Full Title   Their Eyes Were Watching God

Author  Zora Neale Hurston

Type of Work  Novel

Genre  Bildungsroman (coming-of-age novel), American Southern spiritual journey

Language  English

Time and place written  Written in seven weeks during 1937 while Hurston was in Haiti

Date of first publication  September 1937

Publisher  J.B. Lippincott, Inc.

Narrator  The narrator is anonymous, though it is easy to detect a distinctly Southern sensibility in the narrator’s voice.

Point of view  Though the novel is narrated in the third person, by a narrator who reveals the characters’ thoughts and motives, most of the story is framed as Janie telling a story to Pheoby. The result is a narrator who is not exactly Janie but who is abstracted from her. Janie’s character resonates in the folksy language and metaphors that the narrator sometimes uses. Also, much of the text relishes in the immediacy of dialogue.

Tone  The narrator’s attitude toward Janie, which Hurston appears to share, is entirely sympathetic and affirming.

Tense  Past

Setting (time)  The early twentieth century, presumably the 1920s or 1930s

Setting (place)  Rural Florida

Protagonist  Janie

Major conflict  During her quest for spiritual fulfillment, Janie clashes with the values that others impose upon her.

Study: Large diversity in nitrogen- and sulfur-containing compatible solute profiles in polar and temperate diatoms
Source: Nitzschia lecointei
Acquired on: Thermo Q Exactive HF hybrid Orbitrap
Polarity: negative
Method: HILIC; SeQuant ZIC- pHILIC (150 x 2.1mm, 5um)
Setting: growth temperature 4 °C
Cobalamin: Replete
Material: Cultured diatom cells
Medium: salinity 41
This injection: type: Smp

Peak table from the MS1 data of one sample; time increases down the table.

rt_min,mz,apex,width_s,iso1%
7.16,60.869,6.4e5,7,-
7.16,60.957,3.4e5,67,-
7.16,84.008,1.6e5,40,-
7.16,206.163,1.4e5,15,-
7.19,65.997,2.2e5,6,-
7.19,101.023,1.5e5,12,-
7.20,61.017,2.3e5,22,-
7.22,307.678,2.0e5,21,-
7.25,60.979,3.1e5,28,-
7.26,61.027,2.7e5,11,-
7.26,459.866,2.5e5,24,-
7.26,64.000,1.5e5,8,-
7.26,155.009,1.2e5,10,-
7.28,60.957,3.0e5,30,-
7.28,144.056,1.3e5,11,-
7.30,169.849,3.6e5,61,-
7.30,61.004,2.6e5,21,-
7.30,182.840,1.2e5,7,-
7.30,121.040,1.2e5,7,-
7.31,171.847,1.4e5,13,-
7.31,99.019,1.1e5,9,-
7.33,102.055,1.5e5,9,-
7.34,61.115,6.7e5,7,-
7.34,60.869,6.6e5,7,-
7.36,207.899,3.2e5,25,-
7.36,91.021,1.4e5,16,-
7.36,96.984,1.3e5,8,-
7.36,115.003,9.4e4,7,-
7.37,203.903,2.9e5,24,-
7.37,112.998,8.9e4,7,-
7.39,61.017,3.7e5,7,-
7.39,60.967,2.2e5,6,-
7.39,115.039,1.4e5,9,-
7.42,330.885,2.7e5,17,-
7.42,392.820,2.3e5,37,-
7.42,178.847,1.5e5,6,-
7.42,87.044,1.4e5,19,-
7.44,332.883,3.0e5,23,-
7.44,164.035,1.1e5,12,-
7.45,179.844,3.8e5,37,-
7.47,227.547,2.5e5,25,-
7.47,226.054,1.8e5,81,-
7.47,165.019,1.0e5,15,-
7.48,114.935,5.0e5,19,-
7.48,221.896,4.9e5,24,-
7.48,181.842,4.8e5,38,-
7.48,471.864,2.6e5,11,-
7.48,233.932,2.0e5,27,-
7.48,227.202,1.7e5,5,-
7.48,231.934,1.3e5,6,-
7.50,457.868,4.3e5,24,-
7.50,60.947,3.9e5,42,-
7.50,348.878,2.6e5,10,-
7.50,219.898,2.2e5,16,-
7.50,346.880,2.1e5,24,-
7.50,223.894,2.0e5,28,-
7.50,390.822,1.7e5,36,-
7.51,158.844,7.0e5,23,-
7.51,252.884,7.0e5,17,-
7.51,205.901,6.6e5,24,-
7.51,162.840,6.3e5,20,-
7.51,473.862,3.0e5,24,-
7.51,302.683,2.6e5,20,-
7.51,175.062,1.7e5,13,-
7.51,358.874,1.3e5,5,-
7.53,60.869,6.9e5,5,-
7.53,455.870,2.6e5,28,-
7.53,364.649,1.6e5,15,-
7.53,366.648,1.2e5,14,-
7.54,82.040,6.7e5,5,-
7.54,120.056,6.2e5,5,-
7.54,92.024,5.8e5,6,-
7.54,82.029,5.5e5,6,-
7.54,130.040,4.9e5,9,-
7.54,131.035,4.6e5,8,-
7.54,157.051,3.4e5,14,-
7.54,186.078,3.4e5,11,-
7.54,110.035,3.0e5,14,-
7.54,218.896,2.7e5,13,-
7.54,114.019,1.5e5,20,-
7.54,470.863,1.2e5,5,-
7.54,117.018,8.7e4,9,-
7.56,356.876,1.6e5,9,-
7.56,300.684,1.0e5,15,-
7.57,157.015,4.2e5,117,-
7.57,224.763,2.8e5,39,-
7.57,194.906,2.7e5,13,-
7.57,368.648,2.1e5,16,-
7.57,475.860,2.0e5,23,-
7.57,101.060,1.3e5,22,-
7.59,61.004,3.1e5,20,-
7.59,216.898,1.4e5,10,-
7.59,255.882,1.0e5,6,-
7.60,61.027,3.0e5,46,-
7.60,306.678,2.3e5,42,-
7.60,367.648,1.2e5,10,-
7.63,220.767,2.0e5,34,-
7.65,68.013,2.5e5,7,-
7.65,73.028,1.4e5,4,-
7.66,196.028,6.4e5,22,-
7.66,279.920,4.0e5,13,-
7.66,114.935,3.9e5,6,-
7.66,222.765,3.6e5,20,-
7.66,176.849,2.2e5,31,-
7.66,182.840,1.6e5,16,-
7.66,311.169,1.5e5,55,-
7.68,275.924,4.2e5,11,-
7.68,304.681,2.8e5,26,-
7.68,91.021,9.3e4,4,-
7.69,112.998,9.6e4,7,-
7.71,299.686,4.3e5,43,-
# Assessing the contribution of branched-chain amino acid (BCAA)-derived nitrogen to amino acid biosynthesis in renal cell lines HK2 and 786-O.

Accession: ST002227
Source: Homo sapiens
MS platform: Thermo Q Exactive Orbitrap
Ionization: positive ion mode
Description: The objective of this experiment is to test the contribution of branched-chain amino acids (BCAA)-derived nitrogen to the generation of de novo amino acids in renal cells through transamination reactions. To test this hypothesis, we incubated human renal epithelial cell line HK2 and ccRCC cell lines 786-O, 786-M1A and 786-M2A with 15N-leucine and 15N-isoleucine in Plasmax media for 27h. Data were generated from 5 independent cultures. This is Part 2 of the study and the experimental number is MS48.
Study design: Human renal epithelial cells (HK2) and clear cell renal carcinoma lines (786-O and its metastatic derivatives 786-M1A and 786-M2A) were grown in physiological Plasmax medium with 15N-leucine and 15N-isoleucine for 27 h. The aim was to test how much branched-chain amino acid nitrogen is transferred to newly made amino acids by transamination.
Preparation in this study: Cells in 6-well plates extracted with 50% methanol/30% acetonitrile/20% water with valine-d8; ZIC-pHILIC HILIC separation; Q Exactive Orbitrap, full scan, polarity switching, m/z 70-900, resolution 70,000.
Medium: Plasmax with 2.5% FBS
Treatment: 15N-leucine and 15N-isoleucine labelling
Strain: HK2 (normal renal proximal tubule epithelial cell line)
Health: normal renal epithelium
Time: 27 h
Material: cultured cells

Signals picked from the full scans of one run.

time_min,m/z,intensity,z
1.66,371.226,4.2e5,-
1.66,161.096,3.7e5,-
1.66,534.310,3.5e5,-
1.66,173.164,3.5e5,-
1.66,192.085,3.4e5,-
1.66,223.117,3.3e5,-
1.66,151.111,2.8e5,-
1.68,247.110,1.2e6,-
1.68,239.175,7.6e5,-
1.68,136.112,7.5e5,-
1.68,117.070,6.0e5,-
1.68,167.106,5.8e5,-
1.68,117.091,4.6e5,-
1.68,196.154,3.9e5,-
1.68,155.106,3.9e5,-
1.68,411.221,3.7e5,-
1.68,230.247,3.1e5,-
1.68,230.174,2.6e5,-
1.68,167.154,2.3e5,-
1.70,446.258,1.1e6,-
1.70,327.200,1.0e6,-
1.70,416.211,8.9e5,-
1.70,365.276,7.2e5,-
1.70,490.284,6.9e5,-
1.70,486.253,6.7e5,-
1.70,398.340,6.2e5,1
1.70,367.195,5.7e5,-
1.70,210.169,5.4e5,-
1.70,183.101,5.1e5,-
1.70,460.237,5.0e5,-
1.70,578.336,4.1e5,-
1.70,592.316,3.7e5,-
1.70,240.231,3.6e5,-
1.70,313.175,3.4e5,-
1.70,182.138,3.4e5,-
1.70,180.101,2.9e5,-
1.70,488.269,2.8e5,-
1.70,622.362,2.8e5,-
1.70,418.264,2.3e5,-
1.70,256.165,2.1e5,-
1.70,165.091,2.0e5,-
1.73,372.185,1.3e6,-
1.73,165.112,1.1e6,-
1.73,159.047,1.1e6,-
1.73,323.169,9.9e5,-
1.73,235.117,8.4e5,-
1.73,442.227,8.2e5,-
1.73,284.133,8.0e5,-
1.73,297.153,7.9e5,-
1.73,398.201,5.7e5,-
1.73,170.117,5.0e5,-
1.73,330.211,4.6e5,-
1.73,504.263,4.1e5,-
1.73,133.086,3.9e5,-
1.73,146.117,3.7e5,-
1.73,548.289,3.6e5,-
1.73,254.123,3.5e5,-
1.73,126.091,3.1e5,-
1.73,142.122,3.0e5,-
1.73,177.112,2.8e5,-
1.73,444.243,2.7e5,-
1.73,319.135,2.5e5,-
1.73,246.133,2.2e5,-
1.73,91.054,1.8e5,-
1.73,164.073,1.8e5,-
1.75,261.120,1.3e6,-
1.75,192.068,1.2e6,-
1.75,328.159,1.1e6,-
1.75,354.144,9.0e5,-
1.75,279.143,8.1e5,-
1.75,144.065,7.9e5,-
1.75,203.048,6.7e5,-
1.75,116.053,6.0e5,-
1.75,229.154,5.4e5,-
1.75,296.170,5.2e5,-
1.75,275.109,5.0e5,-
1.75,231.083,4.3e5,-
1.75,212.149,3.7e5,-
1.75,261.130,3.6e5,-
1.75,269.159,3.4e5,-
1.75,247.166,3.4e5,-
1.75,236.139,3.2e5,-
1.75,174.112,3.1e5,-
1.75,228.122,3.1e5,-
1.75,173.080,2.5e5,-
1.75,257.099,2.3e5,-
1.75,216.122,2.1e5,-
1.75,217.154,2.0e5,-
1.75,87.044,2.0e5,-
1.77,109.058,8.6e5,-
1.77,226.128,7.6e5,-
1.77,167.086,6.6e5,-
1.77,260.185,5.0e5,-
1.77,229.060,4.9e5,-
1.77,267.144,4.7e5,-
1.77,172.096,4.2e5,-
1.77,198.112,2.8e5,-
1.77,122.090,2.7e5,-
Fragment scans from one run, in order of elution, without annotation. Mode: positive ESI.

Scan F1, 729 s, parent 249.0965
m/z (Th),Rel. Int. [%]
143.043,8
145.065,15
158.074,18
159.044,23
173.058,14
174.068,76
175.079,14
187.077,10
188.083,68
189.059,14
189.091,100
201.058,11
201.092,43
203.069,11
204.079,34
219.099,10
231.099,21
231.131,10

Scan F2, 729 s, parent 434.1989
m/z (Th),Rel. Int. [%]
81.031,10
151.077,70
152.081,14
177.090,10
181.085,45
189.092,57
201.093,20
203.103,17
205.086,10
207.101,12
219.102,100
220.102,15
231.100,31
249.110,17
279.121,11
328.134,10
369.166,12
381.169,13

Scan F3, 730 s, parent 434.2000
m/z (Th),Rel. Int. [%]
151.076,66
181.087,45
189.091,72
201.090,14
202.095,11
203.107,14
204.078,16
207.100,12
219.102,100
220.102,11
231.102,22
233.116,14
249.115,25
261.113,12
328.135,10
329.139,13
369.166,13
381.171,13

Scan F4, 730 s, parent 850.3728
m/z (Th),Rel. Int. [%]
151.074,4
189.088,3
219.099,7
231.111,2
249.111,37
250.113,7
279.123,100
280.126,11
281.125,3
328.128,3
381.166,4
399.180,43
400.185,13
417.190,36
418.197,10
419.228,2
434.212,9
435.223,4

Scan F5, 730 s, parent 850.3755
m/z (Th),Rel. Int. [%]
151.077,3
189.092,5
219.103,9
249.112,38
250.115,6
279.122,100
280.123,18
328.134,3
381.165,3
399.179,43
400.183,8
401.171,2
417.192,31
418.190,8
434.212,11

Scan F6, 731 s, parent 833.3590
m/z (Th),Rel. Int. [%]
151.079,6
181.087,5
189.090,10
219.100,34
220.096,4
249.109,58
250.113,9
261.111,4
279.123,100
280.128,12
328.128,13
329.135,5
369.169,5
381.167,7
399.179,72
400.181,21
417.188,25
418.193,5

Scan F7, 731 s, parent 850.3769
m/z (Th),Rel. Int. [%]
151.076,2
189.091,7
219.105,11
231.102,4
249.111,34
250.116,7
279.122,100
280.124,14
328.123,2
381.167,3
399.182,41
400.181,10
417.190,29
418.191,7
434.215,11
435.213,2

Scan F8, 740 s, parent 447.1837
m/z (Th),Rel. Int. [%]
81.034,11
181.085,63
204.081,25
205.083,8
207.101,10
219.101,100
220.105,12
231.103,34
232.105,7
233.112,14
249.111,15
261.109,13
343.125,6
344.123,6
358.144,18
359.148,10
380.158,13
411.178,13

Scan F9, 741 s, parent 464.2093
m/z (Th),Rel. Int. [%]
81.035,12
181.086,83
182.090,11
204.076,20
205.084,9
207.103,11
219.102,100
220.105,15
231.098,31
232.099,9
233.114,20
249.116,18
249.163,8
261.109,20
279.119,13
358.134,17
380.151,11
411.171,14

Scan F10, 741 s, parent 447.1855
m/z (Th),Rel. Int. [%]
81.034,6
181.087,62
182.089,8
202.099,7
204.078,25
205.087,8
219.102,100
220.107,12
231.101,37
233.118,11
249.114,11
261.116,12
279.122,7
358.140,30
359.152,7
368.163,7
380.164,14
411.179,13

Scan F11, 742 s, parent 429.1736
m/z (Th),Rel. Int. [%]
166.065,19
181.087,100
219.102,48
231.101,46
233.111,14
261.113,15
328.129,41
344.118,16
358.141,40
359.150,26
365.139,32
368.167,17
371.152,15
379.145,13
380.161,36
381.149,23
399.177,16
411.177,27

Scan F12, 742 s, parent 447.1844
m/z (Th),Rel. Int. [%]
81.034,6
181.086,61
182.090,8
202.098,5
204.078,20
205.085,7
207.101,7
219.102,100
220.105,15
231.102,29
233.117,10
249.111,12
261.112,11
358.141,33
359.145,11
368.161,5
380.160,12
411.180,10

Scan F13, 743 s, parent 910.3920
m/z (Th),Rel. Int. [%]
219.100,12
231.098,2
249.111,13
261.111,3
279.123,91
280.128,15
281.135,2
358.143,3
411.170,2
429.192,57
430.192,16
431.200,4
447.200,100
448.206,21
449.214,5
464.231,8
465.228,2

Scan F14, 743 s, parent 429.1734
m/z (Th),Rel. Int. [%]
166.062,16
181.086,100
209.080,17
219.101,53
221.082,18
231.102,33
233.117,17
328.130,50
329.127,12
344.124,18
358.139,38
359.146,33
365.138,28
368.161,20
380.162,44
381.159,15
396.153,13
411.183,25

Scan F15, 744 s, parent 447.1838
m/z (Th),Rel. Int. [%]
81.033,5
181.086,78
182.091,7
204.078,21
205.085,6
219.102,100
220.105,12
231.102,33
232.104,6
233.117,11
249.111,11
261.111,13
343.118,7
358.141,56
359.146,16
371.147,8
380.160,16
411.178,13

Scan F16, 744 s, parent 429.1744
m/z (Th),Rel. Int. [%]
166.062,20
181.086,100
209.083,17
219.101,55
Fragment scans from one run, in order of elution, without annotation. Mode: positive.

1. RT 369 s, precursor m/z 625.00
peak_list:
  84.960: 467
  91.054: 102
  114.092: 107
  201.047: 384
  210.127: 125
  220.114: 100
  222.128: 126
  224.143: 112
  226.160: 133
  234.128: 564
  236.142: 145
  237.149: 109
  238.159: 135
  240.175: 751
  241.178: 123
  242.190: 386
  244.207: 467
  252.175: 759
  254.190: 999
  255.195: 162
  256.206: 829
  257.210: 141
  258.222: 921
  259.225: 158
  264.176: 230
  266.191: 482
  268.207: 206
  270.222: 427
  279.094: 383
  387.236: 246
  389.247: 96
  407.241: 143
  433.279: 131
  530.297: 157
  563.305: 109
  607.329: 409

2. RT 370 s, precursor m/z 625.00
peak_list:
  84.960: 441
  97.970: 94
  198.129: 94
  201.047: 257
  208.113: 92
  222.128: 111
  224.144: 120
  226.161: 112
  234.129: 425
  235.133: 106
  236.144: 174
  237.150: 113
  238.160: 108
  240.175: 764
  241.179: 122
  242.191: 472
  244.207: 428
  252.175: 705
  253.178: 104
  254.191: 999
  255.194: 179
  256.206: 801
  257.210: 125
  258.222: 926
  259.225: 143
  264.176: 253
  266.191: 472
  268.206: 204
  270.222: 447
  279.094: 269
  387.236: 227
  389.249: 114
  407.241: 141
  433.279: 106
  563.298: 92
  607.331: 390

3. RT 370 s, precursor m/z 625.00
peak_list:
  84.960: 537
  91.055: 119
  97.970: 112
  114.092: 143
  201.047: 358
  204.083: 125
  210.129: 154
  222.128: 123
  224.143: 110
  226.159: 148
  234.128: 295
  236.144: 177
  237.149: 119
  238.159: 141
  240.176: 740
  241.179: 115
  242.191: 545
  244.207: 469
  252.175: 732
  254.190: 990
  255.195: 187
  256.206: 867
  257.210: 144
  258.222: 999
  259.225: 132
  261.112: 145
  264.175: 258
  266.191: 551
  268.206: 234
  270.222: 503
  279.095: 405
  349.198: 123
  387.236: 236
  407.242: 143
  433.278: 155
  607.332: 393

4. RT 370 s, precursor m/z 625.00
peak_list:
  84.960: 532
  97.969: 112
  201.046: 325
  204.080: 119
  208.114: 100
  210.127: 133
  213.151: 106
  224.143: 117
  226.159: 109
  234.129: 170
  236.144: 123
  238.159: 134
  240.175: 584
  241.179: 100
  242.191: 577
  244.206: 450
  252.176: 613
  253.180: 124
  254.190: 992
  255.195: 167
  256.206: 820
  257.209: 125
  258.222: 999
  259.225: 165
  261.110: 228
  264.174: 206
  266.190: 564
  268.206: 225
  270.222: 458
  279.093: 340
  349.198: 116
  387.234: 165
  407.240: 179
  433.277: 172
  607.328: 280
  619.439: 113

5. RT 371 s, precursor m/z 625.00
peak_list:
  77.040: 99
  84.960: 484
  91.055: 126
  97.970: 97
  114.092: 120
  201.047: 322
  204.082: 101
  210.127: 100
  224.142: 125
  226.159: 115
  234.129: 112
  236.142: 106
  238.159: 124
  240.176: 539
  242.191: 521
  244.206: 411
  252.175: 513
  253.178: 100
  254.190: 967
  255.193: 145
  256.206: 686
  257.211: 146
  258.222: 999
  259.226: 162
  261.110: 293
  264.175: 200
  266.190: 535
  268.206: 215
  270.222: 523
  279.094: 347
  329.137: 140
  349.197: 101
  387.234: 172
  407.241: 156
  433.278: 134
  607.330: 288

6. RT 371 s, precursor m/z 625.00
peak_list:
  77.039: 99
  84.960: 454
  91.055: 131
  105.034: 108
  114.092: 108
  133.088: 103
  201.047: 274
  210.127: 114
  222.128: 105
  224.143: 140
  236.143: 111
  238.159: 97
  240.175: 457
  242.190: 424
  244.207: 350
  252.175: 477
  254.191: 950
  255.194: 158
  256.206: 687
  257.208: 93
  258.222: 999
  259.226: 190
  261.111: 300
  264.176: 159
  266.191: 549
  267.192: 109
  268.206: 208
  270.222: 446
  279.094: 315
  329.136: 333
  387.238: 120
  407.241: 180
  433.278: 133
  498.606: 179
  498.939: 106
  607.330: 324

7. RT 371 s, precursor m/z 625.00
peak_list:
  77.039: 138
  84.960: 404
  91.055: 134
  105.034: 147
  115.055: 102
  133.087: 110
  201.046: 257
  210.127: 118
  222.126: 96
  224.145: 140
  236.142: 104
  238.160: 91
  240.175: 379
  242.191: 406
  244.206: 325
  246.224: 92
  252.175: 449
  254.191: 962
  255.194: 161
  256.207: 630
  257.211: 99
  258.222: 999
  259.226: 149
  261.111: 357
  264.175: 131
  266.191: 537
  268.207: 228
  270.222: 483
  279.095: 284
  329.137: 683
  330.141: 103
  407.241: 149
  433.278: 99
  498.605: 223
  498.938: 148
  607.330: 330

Rising action  Janie’s jettisoning of the materialistic desires of Nanny, Logan, and Jody; her attempt to balance self-assertion with her love for Tea Cake; the hurricane—this progression pushes her toward the eventual conflict between her environment (including the people around her) and her need to understand herself

Climax  The confrontation between Janie and the insane Tea Cake in Chapter 19 marks the moment at which Janie asserts herself in the face of the most difficult obstacle she has had to face.

Falling action  Janie’s decision to shoot Tea Cake demonstrates that she has the strength to save herself even though it means killing the man she loves; the white women’s support of Janie points toward the importance of individuality as a means of breaking down stereotypes.

Themes  Language as a mechanism of control; power and conquest as a means to fulfillment; love and relationships versus independence; spiritual fulfillment; materialism

Motifs  Community, race and racism, the folklore quality of religion

Symbols  Janie’s hair, the pear tree, the horizon, the hurricane

Foreshadowing  In Chapter 1, we learn that Janie has been away from her town for a long time and that she ran off with a younger man named Tea Cake; Janie then tells Pheoby that Tea Cake is “gone.” The entire beginning, then, foreshadows the culmination of Janie’s journey.